Children of the Damned is a kind of sequel to the 1960 British hit Village of the Damned, one of the best science fiction/horror movies of its era (or any other for that matter). But it’s not a true sequel. Today it would probably be described as a reboot! It takes the same basic idea of a group of fantastically gifted children with paranormal powers who turn out to be not exactly human but it uses the idea in a very different way.
The film-makers should at least be given credit for realising the danger that they might end up simply remaking Village of the Damned, and they’ve not only changed the way the idea is developed, they’ve also changed the tone very radically. Unfortunately the results are not entirely satisfactory.
A couple of good-natured British scientists are conducting a study on intelligence in children, and they’ve uncovered a prodigy. In fact Paul is more than just a prodigy. His intelligence is truly mind-boggling. They’re at a loss as to how to explain this boy genius, especially after meeting his mother and deciding that she is most definitely no genius. They realise this at once, when they discover she’s working class (an attitude that a movie today would certainly not get away with). She also tell them that he has no father. Literally. She claims to be still a virgin.
The scientists naturally assume she’s either lying or mad, that is until they encounter Colin Webster. He’s some kind of operative with some mysterious and shady British Intelligence service, and he tells them that there are five other children just like Paul in other parts of the world. Their intelligence isn’t just similar to Paul’s - it’s identical. They get identical test scores. They also solve a complex problem in exactly 37.5 seconds. Spooky.
Naturally the various governments of the various countries from which the children are convinced that the best use for these children is to put them to use designing weapon. Which they promise the children that of course they’ll never use. An attempt to snatch the children from an abandoned church in which they’ve taken refuge with Paul’s attractive young aunt Susan (whom they’ve adopted as their unofficial carer) goes horribly wrong when the children unleash their own super-weapon, the Church Organ of Death. This is way beyond existing Earth technologies, and they’ve also clearly demonstrated their telepathic and mind control powers, and now the enthusiasm of governments has given way to fear. Examination of blood samples has revealed that these super kids have non-human blood. They must be destroyed.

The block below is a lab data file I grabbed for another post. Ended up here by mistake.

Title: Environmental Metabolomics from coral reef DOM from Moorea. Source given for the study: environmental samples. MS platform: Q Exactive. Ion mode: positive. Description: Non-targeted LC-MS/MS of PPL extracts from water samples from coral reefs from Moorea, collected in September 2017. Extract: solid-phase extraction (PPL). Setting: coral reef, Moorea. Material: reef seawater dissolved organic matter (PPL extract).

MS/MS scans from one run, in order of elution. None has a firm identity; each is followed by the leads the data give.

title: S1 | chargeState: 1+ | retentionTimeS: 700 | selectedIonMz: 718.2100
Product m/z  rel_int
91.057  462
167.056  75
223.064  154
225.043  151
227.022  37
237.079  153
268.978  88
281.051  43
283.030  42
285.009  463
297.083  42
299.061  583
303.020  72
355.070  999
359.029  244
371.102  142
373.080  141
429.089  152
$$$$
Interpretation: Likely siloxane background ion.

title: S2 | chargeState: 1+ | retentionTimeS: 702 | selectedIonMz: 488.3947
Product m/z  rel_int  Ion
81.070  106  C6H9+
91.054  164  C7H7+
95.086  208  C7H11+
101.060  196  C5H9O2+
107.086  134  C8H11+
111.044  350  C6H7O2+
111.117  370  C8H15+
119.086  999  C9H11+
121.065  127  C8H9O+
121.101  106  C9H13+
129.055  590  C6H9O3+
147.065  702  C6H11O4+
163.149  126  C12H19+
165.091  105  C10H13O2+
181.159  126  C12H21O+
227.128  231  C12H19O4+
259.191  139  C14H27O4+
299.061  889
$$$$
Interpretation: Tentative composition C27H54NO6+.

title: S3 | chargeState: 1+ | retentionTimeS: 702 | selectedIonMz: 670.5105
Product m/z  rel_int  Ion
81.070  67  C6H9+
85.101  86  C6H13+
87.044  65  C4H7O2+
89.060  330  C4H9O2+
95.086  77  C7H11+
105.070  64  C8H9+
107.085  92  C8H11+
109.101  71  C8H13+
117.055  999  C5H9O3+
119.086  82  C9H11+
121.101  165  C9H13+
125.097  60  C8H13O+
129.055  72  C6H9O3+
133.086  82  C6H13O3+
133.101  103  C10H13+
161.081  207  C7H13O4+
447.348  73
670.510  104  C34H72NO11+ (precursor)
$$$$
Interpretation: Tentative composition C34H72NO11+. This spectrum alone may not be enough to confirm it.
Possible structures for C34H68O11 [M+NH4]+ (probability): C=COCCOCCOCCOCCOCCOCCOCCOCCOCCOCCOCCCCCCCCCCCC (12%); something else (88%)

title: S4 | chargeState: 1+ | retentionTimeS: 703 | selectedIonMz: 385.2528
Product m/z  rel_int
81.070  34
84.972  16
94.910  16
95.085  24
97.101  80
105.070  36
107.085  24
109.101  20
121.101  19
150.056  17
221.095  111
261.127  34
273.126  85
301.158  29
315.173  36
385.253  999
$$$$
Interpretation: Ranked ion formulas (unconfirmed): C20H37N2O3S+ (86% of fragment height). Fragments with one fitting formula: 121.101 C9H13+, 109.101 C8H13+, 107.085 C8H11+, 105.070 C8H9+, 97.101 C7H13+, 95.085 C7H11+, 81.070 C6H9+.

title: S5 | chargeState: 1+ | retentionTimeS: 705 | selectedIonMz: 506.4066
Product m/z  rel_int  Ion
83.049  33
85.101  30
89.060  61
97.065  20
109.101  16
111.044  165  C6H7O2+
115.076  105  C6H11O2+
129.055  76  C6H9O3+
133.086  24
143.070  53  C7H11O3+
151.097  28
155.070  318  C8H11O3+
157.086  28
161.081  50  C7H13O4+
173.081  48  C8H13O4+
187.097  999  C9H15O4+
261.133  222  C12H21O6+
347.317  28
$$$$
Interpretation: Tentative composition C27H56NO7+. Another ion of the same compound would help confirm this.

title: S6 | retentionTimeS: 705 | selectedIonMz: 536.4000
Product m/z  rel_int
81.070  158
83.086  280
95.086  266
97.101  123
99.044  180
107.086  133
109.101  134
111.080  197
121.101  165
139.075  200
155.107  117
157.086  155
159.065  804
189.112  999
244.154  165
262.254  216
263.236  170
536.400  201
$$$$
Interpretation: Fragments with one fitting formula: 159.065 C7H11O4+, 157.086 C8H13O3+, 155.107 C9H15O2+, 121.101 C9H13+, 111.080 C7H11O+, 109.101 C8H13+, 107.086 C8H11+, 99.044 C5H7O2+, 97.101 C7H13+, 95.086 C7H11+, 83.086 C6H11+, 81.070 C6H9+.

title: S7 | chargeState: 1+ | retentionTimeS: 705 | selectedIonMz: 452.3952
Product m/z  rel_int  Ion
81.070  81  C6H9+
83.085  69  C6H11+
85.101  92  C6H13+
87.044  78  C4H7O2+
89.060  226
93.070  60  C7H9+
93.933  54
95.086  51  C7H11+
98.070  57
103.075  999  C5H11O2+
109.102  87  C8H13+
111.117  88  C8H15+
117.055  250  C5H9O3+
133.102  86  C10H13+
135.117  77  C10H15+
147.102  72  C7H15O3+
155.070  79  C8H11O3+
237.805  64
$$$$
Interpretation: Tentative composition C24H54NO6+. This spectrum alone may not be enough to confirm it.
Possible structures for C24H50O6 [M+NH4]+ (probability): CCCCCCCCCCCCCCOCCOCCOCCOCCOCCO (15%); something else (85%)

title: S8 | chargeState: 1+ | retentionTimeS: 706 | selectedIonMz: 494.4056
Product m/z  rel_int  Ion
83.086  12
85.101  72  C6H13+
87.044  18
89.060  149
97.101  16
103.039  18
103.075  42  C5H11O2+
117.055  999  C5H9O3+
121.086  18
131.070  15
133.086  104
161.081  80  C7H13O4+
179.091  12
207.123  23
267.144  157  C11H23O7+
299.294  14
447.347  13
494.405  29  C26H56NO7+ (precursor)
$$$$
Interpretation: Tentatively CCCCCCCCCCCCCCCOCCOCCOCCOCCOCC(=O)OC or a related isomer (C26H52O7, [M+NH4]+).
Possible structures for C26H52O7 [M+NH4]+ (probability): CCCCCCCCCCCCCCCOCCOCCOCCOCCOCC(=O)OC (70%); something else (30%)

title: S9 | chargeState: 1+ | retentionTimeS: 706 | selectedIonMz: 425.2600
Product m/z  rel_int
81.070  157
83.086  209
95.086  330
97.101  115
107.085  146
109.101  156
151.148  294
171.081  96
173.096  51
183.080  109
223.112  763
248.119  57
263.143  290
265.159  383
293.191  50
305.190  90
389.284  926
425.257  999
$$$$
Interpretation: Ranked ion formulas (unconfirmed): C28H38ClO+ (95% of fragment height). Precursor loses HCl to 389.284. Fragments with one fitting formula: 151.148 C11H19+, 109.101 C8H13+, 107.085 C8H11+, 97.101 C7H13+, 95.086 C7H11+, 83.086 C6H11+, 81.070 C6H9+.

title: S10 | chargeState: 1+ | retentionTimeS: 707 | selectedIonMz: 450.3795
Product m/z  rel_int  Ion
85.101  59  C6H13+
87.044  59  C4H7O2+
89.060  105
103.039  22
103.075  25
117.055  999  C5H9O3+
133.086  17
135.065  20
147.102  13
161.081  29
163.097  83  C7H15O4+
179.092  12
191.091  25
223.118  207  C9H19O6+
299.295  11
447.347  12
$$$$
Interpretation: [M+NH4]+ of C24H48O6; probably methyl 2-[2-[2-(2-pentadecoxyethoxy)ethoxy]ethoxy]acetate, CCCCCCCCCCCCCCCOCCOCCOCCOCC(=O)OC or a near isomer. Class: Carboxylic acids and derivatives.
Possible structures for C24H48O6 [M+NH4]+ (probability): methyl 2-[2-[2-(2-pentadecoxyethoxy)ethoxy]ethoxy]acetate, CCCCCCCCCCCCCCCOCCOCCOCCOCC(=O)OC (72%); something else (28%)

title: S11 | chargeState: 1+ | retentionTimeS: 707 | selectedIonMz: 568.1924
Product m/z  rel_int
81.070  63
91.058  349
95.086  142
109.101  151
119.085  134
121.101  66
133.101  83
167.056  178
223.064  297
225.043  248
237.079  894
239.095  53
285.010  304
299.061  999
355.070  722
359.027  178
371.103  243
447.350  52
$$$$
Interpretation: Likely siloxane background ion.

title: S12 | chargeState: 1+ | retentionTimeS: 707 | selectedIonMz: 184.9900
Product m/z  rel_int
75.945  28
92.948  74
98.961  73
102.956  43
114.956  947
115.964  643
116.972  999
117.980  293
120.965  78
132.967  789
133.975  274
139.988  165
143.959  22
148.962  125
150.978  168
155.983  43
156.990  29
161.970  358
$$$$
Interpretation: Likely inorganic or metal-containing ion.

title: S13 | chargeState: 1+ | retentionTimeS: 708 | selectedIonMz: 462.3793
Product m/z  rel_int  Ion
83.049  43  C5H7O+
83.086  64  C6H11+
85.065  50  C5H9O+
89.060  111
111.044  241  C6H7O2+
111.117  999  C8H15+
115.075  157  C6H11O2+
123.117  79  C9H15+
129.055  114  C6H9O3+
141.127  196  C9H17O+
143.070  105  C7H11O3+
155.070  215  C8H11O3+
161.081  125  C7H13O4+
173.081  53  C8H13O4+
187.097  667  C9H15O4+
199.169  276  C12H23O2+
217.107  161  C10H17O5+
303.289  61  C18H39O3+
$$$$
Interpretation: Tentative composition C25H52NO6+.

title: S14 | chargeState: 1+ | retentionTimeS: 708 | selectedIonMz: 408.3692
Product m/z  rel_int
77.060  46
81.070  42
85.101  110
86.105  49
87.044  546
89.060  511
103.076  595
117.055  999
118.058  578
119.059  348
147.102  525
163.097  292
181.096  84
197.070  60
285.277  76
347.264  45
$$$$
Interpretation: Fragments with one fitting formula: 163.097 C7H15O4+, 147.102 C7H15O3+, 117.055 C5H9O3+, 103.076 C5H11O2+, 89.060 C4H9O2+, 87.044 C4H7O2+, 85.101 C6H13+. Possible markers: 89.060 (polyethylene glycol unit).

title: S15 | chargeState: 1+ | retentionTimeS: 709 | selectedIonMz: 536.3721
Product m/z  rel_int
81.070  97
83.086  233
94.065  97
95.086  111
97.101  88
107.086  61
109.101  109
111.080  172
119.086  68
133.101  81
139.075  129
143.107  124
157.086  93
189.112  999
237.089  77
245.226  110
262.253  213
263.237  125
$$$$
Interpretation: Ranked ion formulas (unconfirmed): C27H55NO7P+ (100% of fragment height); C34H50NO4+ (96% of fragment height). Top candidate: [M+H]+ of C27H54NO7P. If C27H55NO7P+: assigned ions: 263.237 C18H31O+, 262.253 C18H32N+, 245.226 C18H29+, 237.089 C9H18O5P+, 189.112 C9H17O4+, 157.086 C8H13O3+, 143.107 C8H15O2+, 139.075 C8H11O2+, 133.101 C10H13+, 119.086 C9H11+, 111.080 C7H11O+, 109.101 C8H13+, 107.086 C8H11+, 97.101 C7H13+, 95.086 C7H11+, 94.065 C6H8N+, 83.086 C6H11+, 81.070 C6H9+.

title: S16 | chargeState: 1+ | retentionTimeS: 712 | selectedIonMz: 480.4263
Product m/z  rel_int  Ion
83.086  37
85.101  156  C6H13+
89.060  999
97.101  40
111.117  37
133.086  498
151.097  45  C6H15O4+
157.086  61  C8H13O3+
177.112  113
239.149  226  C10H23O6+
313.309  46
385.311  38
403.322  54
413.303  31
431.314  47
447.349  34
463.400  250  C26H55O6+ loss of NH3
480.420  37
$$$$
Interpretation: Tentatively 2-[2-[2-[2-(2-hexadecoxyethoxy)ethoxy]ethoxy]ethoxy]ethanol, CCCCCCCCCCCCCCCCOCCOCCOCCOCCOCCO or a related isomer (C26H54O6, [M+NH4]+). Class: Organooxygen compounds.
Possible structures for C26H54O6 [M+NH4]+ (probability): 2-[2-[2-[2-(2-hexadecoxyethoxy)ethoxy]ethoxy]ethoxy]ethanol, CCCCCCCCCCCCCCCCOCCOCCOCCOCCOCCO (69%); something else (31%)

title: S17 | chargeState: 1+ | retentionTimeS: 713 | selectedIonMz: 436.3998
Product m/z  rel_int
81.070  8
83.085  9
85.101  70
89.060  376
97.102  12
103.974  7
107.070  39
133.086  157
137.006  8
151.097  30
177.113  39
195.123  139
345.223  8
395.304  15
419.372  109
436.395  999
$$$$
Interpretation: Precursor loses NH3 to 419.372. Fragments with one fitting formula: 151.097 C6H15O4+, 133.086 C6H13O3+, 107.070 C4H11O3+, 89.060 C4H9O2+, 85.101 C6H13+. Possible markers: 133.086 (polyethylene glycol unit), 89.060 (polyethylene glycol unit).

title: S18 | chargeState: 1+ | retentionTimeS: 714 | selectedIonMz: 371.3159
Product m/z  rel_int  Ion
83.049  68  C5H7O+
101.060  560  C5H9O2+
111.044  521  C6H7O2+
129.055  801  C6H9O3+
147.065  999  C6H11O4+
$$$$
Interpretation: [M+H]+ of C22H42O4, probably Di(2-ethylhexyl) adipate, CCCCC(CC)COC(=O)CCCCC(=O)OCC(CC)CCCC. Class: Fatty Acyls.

The original movie worked because the children were both truly frightening and very alien. They appeared almost unstoppable and at the same time they clearly had to be stopped somehow. Children of the Damned tries to humanise the children, to make them somewhat sympathetic, and it thereby loses the terrifying impact of the first film.
It tries to raise moral questions about what we have the right to do in order to protect ourselves from a threat, but it ends up with a rather wish-washy “Why can’t we all just get along?” kind of message. The ending tries to be ambiguous but ends up being merely vague and confused, as if the screenwriter suddenly realised he had no idea how to end the movie.
On the plus side it features some excellent and very atmospheric black-and-white cinematography. Changing the setting from a sleepy English village to a rather grimy London cityscape works surprisingly well.
The acting is generally pretty good. Ian Hendry and Alan Badel are very good as the two British scientists who discover England’s super child. They’re both well-meaning but without any very clear idea of what has to be done. Alfred Burke (who went on to play the seedy private eye in the superb Public Eye TV series) is impressive as the British government spook. It’s a nicely underplayed performance. He’s the kind of guy who would cut your throat if his political masters asked him to but he’d do it politely and you’d know he really didn’t like doing things like that, but you know how it is, national security and all that.
The children are creepy, but not as creepy as in the original film.
It’s probably worth mentioning that although both Village of the Damned and Children of the Damned were MGM movies they were made by MGM’s British division and they are in fact entirely British movies.
It’s available on DVD in a two-movie set that includes both films. I don’t think Children of the Damned is worth purchasing on its own but the set is quite cheap and if you’re getting both movies anyway it’s worth a look.